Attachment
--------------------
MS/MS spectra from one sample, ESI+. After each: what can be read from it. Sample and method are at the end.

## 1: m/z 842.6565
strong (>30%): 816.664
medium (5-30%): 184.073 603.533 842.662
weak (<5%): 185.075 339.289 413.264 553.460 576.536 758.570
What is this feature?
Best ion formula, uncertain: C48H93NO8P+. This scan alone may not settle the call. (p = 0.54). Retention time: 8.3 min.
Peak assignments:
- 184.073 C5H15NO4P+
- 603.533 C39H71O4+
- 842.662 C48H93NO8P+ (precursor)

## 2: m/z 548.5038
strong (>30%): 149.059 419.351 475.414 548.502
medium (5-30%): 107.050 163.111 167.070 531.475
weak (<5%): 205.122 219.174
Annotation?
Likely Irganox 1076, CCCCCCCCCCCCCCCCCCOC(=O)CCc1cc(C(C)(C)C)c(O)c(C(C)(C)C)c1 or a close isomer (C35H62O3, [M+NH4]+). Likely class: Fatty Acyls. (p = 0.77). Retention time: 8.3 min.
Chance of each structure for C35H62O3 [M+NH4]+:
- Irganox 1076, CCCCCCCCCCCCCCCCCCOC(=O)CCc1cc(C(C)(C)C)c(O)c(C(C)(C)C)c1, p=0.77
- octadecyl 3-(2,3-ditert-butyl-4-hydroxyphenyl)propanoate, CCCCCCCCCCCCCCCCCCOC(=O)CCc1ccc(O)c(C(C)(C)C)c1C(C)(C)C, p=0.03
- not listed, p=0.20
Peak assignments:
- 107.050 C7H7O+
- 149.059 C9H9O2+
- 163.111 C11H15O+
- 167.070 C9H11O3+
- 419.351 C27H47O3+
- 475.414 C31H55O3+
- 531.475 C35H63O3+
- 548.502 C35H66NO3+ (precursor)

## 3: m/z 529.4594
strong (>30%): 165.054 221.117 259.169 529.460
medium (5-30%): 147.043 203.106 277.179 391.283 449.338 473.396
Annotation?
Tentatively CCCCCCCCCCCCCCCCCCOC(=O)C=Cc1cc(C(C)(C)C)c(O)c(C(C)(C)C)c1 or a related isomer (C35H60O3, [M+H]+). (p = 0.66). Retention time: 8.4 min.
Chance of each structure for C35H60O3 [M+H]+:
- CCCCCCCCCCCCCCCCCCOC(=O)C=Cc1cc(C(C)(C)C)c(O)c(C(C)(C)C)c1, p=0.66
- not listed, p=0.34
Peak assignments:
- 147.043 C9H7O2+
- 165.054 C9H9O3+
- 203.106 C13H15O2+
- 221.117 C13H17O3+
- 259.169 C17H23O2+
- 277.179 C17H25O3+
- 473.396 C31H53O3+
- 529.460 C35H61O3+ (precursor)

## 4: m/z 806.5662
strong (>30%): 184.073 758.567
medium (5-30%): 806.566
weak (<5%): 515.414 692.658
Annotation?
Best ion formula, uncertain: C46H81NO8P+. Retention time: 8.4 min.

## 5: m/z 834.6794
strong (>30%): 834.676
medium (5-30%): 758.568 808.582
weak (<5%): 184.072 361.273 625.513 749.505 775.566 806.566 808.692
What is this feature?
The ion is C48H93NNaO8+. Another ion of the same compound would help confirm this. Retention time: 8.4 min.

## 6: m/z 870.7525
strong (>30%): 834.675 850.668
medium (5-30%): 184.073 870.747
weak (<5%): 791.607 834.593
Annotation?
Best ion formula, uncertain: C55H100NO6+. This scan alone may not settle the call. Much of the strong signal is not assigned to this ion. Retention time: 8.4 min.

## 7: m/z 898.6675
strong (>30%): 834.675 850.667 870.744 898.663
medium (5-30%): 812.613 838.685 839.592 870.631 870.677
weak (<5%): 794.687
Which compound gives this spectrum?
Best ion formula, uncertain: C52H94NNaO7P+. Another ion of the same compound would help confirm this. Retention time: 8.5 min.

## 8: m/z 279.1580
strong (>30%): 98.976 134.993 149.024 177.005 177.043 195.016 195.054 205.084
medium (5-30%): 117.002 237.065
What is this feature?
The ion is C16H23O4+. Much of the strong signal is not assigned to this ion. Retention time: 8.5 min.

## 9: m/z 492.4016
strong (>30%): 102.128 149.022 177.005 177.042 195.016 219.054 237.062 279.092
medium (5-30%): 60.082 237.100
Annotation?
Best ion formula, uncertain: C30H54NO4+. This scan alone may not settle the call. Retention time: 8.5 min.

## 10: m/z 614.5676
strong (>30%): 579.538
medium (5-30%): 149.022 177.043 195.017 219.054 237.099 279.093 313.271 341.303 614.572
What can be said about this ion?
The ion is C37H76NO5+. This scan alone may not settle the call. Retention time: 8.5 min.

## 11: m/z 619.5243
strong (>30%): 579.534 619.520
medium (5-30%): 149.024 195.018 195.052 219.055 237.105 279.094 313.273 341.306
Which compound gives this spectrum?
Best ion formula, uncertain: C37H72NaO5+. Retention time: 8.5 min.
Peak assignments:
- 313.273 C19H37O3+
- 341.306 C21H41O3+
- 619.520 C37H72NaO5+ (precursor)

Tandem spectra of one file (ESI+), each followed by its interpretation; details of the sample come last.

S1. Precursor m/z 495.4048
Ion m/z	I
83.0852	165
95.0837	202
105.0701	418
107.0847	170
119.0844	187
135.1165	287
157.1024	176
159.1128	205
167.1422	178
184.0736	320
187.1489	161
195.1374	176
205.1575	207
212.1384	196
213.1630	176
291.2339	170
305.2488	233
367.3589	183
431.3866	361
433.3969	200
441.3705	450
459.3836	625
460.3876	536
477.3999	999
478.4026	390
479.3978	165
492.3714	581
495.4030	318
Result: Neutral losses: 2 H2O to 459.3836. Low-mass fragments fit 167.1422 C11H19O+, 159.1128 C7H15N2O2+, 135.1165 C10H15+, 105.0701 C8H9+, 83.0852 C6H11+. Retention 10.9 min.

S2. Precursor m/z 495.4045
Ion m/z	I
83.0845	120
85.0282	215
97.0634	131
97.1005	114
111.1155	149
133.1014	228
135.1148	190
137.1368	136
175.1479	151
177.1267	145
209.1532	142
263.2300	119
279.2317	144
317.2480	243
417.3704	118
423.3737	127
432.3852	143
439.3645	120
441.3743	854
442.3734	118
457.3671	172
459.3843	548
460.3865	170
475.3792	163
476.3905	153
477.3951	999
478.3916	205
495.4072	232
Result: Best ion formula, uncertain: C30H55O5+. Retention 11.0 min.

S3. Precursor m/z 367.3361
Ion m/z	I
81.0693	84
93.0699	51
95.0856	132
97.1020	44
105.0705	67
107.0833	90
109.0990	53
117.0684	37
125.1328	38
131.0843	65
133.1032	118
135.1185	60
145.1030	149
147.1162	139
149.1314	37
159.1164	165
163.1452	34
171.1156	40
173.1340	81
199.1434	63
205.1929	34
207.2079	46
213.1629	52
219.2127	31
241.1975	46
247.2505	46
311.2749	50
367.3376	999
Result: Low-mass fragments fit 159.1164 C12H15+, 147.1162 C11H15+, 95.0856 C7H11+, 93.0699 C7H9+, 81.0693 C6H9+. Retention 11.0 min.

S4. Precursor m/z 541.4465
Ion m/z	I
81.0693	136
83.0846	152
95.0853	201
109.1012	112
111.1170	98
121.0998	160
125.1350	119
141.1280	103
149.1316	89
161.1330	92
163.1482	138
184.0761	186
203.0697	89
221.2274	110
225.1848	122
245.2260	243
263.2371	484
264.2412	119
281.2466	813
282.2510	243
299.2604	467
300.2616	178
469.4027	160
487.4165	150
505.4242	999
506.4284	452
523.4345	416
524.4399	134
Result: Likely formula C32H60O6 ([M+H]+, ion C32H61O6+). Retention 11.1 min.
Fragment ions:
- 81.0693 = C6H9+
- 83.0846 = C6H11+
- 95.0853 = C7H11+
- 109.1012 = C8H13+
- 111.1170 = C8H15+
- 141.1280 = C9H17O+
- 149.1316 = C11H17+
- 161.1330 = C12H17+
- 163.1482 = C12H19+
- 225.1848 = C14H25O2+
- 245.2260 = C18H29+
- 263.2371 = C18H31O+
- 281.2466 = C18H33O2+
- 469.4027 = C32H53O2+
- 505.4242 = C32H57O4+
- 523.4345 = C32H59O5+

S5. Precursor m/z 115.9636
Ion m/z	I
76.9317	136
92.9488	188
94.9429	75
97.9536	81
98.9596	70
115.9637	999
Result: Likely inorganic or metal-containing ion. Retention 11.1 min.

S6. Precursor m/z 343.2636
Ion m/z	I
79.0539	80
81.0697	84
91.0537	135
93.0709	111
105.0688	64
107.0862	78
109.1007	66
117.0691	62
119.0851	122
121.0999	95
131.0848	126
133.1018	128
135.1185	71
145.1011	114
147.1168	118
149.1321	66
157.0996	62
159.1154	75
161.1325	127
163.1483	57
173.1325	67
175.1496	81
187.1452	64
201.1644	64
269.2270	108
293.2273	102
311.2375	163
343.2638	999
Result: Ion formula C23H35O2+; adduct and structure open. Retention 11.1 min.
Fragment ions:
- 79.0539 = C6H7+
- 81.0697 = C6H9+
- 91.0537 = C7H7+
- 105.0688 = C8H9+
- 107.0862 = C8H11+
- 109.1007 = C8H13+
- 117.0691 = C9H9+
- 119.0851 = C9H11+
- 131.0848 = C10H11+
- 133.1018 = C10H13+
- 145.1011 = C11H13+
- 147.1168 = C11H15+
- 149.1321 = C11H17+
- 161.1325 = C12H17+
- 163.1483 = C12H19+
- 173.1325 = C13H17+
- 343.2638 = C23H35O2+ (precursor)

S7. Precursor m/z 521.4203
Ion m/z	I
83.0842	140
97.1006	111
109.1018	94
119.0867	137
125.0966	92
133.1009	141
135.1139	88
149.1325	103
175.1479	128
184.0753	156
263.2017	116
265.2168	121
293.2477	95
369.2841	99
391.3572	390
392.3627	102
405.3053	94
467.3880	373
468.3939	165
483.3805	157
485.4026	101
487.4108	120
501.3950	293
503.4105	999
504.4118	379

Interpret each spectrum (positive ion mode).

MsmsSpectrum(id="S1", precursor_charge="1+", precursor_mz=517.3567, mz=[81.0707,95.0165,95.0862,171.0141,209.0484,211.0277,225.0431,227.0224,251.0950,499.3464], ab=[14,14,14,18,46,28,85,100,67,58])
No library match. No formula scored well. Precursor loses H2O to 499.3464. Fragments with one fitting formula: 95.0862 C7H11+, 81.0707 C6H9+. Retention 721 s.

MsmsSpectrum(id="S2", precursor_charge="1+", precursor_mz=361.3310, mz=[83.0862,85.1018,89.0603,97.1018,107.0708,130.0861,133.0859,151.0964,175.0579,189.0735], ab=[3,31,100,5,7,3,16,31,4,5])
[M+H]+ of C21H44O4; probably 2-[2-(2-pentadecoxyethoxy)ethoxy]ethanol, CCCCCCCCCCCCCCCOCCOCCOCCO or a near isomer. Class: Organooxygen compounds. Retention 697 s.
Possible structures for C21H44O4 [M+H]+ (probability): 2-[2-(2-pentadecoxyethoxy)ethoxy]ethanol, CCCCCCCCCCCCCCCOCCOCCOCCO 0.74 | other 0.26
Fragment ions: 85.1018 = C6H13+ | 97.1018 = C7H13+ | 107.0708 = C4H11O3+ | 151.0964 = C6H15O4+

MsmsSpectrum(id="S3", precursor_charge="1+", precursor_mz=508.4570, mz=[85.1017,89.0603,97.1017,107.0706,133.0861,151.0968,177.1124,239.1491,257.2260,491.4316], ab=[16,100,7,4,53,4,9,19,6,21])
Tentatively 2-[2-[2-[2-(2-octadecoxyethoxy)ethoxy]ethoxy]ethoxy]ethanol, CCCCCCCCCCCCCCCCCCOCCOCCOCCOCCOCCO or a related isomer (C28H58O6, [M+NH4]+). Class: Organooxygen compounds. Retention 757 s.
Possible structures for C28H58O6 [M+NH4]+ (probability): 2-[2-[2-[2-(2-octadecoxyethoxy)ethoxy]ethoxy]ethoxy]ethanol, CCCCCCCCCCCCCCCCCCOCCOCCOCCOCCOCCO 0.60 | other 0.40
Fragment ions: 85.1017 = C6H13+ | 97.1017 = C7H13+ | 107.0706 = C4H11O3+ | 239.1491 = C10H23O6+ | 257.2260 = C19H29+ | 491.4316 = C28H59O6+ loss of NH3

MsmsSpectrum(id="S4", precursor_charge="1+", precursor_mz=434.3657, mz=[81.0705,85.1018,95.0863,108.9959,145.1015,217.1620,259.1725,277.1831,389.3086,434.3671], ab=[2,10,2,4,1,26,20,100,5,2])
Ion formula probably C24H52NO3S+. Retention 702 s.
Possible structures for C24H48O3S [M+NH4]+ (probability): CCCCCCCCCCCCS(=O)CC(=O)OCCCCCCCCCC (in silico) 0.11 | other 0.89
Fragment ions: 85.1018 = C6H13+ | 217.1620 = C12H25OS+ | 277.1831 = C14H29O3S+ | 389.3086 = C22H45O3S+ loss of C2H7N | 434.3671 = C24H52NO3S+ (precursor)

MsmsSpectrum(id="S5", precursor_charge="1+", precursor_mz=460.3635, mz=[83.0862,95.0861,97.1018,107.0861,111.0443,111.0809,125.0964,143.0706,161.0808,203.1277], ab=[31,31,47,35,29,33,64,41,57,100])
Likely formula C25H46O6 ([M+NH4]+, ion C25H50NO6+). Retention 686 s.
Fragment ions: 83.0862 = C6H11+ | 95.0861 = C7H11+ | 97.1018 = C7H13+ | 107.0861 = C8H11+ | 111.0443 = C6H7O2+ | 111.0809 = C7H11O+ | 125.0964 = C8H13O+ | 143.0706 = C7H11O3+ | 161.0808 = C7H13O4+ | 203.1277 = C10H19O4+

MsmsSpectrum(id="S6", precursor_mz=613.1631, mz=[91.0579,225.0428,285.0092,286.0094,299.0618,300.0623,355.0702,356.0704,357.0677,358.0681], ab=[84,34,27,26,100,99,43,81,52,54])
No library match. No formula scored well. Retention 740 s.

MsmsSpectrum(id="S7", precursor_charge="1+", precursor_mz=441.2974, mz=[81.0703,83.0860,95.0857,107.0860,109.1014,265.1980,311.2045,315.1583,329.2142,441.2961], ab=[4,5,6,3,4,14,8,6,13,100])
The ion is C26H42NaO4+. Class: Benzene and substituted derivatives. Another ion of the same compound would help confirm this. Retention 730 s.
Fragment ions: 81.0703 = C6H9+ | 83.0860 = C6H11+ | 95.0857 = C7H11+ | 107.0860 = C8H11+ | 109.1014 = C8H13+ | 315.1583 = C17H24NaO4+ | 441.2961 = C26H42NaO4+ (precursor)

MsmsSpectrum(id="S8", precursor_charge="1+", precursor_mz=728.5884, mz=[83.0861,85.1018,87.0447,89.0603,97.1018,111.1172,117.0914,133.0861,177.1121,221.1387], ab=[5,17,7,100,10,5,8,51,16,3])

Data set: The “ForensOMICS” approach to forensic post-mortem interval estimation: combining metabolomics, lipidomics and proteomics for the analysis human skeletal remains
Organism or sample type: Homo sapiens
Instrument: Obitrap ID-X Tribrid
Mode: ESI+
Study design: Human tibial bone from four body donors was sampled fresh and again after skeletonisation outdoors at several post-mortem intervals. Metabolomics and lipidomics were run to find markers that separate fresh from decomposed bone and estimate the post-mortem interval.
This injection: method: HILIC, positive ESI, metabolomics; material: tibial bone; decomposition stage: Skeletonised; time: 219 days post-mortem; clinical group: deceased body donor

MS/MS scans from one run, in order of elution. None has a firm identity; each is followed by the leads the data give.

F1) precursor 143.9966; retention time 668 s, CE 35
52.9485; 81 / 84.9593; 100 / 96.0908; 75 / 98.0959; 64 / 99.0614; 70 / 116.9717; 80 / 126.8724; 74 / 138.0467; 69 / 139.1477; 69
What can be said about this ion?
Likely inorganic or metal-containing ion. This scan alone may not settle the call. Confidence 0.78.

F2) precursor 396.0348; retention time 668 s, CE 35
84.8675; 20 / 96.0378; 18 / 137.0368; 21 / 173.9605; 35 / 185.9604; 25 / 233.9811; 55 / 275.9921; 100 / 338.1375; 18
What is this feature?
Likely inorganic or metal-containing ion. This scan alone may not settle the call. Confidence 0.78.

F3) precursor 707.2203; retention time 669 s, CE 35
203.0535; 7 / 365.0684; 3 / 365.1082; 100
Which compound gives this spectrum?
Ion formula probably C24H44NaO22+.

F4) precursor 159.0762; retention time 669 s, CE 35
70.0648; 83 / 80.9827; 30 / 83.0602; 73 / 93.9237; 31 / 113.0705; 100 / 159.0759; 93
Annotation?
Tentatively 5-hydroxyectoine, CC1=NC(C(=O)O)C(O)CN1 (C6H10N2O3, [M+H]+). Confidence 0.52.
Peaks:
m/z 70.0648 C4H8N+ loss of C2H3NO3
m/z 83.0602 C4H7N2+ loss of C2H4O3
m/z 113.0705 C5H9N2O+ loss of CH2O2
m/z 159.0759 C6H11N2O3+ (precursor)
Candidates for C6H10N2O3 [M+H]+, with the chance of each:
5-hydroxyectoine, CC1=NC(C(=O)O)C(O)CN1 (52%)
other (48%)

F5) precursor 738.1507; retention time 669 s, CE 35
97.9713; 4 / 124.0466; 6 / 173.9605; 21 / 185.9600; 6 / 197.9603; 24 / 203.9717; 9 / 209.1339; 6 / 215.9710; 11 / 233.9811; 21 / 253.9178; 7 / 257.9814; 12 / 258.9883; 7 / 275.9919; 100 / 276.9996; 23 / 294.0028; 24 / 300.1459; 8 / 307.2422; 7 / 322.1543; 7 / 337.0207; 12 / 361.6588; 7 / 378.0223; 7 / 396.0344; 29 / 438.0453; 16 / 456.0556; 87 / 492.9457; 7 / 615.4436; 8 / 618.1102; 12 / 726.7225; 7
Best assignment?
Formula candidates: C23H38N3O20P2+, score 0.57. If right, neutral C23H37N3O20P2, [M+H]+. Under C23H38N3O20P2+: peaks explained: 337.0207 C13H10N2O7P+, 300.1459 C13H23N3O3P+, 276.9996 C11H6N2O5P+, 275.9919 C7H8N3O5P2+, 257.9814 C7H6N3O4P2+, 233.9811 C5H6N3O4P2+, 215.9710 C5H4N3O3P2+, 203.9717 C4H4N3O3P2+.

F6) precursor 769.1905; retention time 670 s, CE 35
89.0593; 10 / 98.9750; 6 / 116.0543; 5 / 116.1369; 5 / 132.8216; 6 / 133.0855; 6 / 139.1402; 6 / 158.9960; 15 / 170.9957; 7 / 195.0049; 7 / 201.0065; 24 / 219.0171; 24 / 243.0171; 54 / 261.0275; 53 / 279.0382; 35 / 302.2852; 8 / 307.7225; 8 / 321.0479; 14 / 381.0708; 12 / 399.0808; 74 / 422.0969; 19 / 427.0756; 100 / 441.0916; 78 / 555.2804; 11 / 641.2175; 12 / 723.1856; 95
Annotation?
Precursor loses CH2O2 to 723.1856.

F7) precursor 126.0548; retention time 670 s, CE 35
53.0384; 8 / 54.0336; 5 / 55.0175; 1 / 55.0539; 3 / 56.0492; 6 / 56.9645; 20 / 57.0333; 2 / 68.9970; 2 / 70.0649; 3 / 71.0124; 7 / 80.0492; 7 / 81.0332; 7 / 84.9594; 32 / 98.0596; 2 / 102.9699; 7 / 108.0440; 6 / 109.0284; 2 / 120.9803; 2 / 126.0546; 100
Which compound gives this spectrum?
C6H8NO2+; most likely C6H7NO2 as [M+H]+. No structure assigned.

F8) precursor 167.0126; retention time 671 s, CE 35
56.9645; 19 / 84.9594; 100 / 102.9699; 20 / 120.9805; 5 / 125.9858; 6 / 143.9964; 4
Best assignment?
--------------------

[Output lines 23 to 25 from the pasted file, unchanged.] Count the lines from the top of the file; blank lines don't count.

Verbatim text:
- 107.050 C7H7O+
- 149.059 C9H9O2+
- 163.111 C11H15O+